MEC,

Did you perhaps mean “ruminating,” not “germinating?” Your would-be linguistic master, the twister of truth, would not be pleased. But no matter; whatever I am doing in my “scientific recesses” is of little importance alongside the situation I read about this morning on the blog of Mark and Chris Hoofnagle.

http://scienceblogs.com/denialism/2007/12/hivaids_denialism_is_deadly_th.php#more

It seems that the Liversidge-emulating “gatekeepers” at the MSN Aids Myth Exposed board are encouraging an HIV-positive mother to avoid any medical care for herself and her infant. Chiming in is one “rebecca veronica,” whom several denialists in the past have identified as Rebecca Veronica Culshaw. (Truthtwister, you may not be familiar with this minor denialist but cooler has vouched for her “hotness,” so you can safely listen to her. To use your words, Culshaw is a real female know-nothing, and not just some gay activist who likes to get a kick out of a female name.)
((On the contrary, Culshaw is a fine mathematician and logician who has written an excellent book, Science Sold Out. – Ed.SG/NAR))

Culshaw and sidekick former academic Darin Brown tell the young mother to continue breastfeeding her baby, since there is nothing healthier and the “orthodoxy” doubt that mother to child transmission ever happens.

Lies, stupidity, and ignorance conspiring against an innocent mother and her child: a sad and lamentable state of affairs. How do these denialists sleep at night?

Posted by: ElkMountainMan | December 3, 2007 7:30 PM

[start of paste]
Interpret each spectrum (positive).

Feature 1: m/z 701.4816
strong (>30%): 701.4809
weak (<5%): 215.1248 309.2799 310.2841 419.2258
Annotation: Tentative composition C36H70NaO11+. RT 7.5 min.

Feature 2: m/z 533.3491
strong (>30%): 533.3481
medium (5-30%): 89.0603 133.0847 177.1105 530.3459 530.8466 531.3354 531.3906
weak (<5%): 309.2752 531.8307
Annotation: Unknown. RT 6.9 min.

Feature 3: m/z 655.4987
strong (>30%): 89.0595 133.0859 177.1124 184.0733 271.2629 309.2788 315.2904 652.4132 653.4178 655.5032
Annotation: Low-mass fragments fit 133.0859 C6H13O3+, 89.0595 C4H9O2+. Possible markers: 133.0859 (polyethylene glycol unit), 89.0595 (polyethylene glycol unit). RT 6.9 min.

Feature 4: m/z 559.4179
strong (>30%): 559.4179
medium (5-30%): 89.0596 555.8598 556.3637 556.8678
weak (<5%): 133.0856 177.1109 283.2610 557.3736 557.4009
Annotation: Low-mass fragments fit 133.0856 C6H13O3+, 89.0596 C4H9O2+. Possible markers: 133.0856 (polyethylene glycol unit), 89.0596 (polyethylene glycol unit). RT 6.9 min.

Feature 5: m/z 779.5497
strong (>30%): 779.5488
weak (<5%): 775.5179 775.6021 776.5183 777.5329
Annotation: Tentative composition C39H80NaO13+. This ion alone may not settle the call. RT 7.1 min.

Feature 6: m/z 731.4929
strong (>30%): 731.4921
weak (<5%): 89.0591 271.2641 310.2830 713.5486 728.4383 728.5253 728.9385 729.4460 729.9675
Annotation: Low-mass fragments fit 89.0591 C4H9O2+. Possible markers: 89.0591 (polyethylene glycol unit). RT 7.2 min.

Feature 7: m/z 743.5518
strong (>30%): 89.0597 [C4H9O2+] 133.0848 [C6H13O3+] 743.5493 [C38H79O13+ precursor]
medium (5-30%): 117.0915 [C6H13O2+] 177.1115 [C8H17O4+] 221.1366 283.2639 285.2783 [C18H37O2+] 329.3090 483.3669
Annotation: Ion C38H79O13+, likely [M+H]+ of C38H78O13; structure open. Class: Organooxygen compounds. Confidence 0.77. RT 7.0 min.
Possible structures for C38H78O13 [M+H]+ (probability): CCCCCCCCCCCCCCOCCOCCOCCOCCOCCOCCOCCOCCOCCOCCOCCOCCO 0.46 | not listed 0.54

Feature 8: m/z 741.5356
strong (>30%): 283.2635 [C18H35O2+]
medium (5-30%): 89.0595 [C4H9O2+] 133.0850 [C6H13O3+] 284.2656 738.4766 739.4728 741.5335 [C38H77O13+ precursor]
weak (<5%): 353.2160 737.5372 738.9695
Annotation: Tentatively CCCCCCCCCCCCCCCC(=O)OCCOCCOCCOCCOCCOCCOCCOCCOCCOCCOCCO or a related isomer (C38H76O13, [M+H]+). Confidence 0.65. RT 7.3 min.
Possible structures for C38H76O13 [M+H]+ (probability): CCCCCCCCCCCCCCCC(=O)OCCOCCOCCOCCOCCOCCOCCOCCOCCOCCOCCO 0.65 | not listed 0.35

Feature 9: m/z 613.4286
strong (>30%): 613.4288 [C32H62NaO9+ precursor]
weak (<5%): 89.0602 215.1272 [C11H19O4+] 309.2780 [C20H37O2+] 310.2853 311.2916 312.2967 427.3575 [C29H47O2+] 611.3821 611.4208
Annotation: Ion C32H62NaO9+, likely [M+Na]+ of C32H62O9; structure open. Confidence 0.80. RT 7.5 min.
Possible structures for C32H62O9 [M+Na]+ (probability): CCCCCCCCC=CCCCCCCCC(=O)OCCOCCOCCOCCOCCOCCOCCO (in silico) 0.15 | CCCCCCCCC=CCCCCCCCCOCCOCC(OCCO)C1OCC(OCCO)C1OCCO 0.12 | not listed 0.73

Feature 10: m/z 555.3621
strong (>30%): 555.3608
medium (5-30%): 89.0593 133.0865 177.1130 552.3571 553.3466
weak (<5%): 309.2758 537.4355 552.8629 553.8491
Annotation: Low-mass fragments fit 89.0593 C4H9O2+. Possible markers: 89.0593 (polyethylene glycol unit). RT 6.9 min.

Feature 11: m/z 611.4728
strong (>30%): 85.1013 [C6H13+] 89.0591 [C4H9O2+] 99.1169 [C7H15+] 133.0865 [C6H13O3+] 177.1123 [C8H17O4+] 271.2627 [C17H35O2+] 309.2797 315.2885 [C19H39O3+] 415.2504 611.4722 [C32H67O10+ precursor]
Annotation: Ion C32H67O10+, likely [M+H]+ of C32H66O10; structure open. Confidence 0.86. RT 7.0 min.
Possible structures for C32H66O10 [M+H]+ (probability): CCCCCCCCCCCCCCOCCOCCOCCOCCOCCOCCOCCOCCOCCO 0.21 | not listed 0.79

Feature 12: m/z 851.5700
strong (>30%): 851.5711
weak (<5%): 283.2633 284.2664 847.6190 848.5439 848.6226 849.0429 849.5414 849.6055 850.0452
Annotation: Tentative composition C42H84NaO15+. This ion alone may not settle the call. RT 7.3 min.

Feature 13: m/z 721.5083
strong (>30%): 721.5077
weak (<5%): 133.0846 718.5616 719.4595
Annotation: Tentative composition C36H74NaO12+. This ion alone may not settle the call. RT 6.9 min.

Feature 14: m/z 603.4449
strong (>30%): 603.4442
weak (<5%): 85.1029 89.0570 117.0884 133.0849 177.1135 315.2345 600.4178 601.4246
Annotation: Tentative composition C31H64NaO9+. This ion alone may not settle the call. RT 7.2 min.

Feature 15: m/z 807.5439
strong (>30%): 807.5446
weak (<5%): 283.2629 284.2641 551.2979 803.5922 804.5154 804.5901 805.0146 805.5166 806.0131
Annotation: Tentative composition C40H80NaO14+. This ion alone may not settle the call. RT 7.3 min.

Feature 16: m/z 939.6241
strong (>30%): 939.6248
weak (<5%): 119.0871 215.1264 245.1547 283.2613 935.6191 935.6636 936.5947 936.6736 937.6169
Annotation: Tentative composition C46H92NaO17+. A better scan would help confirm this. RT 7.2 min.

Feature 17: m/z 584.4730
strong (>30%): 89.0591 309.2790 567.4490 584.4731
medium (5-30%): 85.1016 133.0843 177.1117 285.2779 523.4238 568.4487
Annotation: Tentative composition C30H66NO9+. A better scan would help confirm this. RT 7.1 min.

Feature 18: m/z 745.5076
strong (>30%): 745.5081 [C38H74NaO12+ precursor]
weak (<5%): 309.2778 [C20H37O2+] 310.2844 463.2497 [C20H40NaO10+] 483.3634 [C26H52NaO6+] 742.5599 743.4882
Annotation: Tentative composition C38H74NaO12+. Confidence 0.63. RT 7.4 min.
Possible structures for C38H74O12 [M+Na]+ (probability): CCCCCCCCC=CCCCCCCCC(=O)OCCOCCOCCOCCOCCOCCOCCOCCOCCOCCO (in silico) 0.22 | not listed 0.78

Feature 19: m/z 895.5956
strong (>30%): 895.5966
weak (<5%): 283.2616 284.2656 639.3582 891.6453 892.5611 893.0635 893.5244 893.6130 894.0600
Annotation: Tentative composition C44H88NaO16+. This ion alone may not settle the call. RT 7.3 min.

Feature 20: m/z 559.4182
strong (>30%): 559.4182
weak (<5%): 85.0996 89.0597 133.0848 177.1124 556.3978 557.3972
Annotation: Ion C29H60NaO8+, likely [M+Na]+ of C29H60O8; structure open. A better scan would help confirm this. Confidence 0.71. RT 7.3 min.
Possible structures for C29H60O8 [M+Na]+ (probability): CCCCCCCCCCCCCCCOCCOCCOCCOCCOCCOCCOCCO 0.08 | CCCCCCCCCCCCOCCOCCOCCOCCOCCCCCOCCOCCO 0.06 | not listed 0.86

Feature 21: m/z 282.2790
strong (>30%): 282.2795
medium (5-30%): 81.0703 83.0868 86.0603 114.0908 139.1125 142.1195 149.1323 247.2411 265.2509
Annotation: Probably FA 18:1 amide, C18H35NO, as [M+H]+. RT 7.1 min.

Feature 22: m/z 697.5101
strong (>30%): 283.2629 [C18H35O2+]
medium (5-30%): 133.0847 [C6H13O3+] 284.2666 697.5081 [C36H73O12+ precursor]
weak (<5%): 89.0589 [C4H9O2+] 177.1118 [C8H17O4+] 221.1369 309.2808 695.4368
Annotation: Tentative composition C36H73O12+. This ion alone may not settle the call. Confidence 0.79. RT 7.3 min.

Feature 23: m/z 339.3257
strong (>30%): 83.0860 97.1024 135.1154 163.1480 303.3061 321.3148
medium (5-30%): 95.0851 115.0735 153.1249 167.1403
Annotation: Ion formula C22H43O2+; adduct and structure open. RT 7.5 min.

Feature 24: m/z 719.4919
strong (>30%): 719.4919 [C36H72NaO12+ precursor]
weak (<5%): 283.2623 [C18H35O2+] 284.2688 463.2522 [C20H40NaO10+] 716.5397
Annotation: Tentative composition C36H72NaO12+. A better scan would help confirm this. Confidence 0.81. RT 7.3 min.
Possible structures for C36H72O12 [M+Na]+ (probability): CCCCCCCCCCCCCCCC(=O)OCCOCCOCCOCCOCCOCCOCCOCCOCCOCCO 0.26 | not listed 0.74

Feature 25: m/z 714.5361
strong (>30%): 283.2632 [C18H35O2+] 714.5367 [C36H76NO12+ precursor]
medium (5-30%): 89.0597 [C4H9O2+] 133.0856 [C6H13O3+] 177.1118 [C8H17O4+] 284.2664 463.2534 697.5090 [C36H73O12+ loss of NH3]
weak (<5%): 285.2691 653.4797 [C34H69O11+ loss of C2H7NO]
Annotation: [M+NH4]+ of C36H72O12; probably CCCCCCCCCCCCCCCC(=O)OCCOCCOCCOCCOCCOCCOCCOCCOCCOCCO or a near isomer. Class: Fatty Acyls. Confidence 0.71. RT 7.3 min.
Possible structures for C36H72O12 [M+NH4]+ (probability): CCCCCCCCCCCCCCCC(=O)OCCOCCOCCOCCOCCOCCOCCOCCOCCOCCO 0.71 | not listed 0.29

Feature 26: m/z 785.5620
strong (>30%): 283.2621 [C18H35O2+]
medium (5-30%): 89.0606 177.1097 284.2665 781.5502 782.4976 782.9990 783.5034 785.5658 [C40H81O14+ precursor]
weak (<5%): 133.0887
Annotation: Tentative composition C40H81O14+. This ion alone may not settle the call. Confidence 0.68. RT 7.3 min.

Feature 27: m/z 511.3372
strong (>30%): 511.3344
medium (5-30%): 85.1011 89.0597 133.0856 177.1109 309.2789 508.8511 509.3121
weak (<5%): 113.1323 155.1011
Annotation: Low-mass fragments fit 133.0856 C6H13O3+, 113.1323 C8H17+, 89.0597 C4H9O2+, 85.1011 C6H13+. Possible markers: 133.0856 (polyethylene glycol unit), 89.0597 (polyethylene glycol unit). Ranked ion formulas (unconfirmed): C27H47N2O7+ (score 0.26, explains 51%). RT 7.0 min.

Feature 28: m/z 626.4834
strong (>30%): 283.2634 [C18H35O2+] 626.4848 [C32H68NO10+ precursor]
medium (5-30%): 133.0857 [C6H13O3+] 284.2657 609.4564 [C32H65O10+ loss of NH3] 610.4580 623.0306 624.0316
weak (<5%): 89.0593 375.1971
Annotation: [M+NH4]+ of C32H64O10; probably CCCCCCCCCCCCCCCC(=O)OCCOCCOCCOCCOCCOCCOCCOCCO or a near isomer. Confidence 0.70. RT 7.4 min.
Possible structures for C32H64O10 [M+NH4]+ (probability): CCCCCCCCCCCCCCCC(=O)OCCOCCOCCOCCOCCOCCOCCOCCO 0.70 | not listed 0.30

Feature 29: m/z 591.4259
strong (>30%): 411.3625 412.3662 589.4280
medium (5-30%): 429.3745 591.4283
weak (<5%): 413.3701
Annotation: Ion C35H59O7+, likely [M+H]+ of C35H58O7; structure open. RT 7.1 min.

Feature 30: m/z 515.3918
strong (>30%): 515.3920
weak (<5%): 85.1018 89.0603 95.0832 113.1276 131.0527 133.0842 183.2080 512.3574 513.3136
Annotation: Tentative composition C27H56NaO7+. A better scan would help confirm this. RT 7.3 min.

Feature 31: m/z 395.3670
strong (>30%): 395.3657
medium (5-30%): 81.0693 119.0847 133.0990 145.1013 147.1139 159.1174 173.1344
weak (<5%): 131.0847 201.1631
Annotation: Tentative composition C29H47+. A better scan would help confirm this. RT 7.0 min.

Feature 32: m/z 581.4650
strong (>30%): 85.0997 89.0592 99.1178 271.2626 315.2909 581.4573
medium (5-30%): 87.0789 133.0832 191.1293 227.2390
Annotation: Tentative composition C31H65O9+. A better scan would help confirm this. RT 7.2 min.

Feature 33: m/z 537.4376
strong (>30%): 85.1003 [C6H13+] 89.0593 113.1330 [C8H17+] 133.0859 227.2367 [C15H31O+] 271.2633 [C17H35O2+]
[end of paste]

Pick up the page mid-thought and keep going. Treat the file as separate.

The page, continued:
HIV Is Not the Cause of AIDS
By Peter H. Duesberg

Science, Vol. 241, pp. 514-517, July 29, 1988.

Human immunodeficiency virus (HIV) is not the cause of AIDS because it fails to meet the postulates of Koch and Henle, as well as six cardinal rules of virology.
1) HIV is in violation of Koch’s first postulate because it is not possible to detect free virus (1, 2), provirus (3-5), or viral RNA (4, 6, 7) in all cases of AIDS. Indeed, the Centers for Disease Control (CDC) has established guidelines to diagnose AIDS when all laboratory evidence for HIV is negative (8).
2) In violation of Koch’s second postulate, HIV cannot be isolated from 20 to 50% of AIDS cases (1, 9-11). Moreover, “isolation” is very indirect. It depends on activating dormant provirus in millions of susceptible cells propagated in vitro away from the suppressive immune system of the host.
3) In violation of Koch’s third postulate, pure HIV does not reproduce AIDS when inoculated into chimpanzees or accidentally into healthy humans (9, 12, 13).